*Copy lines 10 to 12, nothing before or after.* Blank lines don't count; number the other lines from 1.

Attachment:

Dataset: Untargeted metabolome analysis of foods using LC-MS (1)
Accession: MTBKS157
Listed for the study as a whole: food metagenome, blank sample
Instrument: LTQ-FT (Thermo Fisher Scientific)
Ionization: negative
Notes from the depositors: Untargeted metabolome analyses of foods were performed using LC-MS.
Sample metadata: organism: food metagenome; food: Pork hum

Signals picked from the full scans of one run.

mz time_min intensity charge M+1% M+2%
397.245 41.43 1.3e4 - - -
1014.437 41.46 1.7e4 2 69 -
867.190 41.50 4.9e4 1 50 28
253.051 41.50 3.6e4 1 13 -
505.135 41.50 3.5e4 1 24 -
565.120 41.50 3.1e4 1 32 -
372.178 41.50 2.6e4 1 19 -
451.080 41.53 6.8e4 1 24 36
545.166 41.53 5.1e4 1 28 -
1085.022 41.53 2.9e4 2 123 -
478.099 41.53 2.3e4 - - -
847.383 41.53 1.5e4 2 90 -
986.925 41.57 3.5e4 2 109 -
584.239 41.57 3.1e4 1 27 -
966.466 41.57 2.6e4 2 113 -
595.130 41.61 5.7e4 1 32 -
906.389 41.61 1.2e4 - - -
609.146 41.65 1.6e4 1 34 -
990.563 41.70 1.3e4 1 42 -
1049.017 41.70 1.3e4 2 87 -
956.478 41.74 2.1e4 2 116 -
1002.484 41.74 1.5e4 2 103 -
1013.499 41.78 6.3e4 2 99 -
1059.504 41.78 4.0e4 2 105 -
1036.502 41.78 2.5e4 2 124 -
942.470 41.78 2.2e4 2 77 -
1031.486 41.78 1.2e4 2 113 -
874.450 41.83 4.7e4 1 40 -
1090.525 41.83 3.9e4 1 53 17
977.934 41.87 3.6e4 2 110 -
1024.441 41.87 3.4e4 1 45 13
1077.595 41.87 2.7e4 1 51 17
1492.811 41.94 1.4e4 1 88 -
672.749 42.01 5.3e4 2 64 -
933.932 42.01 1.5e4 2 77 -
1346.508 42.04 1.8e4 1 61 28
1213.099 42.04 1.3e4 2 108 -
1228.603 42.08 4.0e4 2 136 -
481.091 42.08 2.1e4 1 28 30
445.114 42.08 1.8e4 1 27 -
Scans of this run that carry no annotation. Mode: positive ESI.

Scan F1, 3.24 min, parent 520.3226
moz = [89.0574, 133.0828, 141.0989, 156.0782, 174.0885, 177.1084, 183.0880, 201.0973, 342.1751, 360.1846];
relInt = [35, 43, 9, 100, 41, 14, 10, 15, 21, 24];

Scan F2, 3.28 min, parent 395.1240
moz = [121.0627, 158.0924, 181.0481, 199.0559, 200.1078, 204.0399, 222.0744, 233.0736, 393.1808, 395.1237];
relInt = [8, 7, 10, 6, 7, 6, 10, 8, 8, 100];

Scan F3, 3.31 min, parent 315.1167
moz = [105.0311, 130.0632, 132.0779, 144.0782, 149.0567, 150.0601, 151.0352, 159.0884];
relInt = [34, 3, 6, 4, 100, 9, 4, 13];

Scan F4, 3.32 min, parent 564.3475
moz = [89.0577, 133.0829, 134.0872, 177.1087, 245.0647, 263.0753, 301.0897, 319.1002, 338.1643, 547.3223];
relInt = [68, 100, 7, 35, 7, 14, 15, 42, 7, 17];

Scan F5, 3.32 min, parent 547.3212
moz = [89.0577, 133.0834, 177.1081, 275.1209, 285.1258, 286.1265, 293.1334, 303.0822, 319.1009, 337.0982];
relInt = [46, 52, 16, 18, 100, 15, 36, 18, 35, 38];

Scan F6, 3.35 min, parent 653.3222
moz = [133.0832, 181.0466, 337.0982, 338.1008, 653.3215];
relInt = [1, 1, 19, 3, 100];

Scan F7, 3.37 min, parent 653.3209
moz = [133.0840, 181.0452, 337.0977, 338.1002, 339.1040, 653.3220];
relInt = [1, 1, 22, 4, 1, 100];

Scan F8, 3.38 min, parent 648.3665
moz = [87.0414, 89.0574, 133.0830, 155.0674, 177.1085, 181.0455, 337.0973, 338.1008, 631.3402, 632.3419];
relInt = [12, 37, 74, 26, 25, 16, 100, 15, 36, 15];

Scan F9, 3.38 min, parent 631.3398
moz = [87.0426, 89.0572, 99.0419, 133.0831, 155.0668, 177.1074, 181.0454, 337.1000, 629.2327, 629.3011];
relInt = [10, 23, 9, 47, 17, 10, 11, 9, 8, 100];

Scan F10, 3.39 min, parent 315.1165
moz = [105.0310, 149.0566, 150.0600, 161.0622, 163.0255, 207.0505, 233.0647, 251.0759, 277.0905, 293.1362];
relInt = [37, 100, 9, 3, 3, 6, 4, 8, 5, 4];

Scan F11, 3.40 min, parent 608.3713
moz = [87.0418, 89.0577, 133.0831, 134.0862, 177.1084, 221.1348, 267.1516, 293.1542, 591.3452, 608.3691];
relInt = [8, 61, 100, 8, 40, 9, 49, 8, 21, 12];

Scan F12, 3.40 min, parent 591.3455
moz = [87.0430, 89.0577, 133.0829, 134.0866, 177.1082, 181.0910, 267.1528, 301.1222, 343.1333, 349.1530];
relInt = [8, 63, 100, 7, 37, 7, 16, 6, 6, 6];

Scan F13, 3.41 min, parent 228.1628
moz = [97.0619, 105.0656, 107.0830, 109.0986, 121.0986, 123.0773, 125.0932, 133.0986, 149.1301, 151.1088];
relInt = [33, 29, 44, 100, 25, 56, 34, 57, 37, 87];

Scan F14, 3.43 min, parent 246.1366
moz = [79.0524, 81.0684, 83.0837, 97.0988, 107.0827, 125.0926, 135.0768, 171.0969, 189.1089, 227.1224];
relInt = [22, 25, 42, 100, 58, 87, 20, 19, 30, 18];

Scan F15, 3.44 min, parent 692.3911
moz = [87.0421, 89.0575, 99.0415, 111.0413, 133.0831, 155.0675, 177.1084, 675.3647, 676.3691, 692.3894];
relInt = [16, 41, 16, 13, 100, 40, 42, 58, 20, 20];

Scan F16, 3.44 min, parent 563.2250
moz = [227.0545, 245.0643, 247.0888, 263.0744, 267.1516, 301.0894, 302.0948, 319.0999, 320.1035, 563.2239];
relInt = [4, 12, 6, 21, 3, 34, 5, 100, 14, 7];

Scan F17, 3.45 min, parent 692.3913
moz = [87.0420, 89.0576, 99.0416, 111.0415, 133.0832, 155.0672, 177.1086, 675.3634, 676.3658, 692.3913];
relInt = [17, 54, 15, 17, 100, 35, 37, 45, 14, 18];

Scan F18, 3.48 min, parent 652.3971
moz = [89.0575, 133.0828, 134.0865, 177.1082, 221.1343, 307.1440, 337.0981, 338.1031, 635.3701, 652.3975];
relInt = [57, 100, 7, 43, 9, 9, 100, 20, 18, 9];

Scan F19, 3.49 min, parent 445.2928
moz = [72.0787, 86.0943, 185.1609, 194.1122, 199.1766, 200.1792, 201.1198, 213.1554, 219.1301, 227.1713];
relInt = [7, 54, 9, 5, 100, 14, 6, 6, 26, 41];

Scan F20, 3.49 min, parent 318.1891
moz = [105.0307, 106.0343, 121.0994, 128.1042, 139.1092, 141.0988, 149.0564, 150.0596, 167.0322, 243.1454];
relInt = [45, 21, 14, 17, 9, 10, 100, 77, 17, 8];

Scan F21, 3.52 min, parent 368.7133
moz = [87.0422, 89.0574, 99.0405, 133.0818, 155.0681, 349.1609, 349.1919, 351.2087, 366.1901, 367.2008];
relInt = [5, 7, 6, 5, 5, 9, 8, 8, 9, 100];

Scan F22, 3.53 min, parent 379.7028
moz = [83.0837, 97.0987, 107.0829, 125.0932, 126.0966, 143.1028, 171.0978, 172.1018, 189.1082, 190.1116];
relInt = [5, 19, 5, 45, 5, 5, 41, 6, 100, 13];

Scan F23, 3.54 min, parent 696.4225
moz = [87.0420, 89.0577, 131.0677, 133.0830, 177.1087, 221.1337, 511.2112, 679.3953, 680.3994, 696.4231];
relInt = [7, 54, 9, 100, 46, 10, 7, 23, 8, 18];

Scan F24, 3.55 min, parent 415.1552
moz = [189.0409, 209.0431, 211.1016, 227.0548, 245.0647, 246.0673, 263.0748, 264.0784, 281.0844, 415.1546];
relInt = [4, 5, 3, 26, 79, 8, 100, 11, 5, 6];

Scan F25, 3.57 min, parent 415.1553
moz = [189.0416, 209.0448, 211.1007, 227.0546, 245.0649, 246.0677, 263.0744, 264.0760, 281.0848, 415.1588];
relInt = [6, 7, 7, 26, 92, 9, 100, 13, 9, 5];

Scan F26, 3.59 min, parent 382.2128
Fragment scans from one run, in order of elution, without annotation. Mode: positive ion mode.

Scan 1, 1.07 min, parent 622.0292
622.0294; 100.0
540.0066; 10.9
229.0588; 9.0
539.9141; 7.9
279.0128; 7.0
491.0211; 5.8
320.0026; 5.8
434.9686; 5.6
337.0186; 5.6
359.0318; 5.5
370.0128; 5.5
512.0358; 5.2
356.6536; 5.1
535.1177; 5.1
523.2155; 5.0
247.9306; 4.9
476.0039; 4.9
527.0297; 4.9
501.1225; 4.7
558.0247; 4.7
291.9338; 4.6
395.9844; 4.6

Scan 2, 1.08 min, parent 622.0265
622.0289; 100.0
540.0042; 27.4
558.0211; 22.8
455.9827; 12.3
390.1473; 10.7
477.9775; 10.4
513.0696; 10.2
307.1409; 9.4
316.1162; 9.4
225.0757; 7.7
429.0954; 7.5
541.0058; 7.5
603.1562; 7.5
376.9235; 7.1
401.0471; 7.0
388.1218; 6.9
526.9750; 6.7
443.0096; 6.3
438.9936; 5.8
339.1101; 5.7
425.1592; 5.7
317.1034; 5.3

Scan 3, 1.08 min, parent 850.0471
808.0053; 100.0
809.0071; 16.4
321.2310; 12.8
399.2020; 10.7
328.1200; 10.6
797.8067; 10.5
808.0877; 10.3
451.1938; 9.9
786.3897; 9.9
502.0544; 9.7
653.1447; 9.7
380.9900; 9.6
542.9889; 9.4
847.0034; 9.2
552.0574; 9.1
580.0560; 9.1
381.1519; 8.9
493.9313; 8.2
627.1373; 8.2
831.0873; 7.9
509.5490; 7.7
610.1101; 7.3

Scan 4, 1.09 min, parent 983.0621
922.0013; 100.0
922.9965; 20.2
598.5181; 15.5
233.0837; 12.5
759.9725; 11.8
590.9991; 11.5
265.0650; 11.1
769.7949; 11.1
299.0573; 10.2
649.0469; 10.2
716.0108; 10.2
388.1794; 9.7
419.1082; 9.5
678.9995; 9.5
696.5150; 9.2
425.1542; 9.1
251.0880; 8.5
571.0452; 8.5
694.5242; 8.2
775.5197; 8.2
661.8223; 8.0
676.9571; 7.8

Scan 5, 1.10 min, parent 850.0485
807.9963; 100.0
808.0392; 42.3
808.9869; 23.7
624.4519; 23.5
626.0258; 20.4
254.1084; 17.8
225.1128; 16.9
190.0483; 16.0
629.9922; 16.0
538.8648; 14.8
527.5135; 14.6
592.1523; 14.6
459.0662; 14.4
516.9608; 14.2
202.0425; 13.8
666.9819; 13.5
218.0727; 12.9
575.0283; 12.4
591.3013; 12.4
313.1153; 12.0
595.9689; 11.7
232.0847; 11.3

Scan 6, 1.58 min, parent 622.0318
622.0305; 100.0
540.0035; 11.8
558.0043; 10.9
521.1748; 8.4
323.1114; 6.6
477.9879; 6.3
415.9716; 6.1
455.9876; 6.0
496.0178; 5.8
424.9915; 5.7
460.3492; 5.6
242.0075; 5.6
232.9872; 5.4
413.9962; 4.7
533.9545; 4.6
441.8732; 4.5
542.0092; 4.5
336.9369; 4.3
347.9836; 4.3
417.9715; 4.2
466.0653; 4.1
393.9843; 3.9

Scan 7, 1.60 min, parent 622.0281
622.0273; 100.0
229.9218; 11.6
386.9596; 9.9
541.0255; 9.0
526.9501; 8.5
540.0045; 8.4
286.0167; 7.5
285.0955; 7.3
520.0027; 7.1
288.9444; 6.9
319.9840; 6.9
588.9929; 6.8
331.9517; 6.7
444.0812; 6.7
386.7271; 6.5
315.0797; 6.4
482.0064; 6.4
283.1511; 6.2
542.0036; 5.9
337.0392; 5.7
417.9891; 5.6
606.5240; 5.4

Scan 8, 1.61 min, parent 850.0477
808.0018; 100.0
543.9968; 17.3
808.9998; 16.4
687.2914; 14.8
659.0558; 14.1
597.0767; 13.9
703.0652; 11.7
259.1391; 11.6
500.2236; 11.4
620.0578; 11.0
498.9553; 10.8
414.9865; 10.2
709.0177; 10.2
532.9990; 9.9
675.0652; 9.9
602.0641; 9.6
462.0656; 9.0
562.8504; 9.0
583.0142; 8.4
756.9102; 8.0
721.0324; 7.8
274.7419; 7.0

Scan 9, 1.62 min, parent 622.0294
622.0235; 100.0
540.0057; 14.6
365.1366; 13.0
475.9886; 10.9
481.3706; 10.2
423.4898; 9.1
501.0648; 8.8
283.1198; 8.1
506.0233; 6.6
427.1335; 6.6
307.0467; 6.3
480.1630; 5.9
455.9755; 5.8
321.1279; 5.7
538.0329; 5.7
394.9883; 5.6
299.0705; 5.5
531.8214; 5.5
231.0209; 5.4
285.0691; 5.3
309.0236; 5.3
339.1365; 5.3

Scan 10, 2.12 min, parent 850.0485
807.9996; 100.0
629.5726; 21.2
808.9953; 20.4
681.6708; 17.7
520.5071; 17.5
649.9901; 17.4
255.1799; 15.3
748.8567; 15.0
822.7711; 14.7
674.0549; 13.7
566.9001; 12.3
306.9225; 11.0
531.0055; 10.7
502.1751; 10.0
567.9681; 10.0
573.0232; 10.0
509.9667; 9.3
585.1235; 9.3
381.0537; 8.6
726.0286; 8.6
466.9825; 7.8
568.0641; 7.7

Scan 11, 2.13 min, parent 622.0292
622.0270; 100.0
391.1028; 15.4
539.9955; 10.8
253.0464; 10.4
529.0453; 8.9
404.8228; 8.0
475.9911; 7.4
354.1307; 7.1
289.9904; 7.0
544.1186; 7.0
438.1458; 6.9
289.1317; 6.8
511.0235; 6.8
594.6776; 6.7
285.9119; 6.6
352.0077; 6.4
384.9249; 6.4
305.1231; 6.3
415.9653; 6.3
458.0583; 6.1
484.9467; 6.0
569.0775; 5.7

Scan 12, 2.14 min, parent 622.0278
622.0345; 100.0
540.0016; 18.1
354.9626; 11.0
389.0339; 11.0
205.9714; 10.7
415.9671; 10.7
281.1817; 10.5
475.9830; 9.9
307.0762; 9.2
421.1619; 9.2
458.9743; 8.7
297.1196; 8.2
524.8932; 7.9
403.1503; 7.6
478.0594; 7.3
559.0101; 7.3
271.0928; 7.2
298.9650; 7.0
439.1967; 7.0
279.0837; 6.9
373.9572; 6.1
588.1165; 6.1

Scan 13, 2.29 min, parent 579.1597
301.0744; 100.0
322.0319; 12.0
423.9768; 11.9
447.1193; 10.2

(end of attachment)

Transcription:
397.245 41.43 1.3e4 - - -
1014.437 41.46 1.7e4 2 69 -
867.190 41.50 4.9e4 1 50 28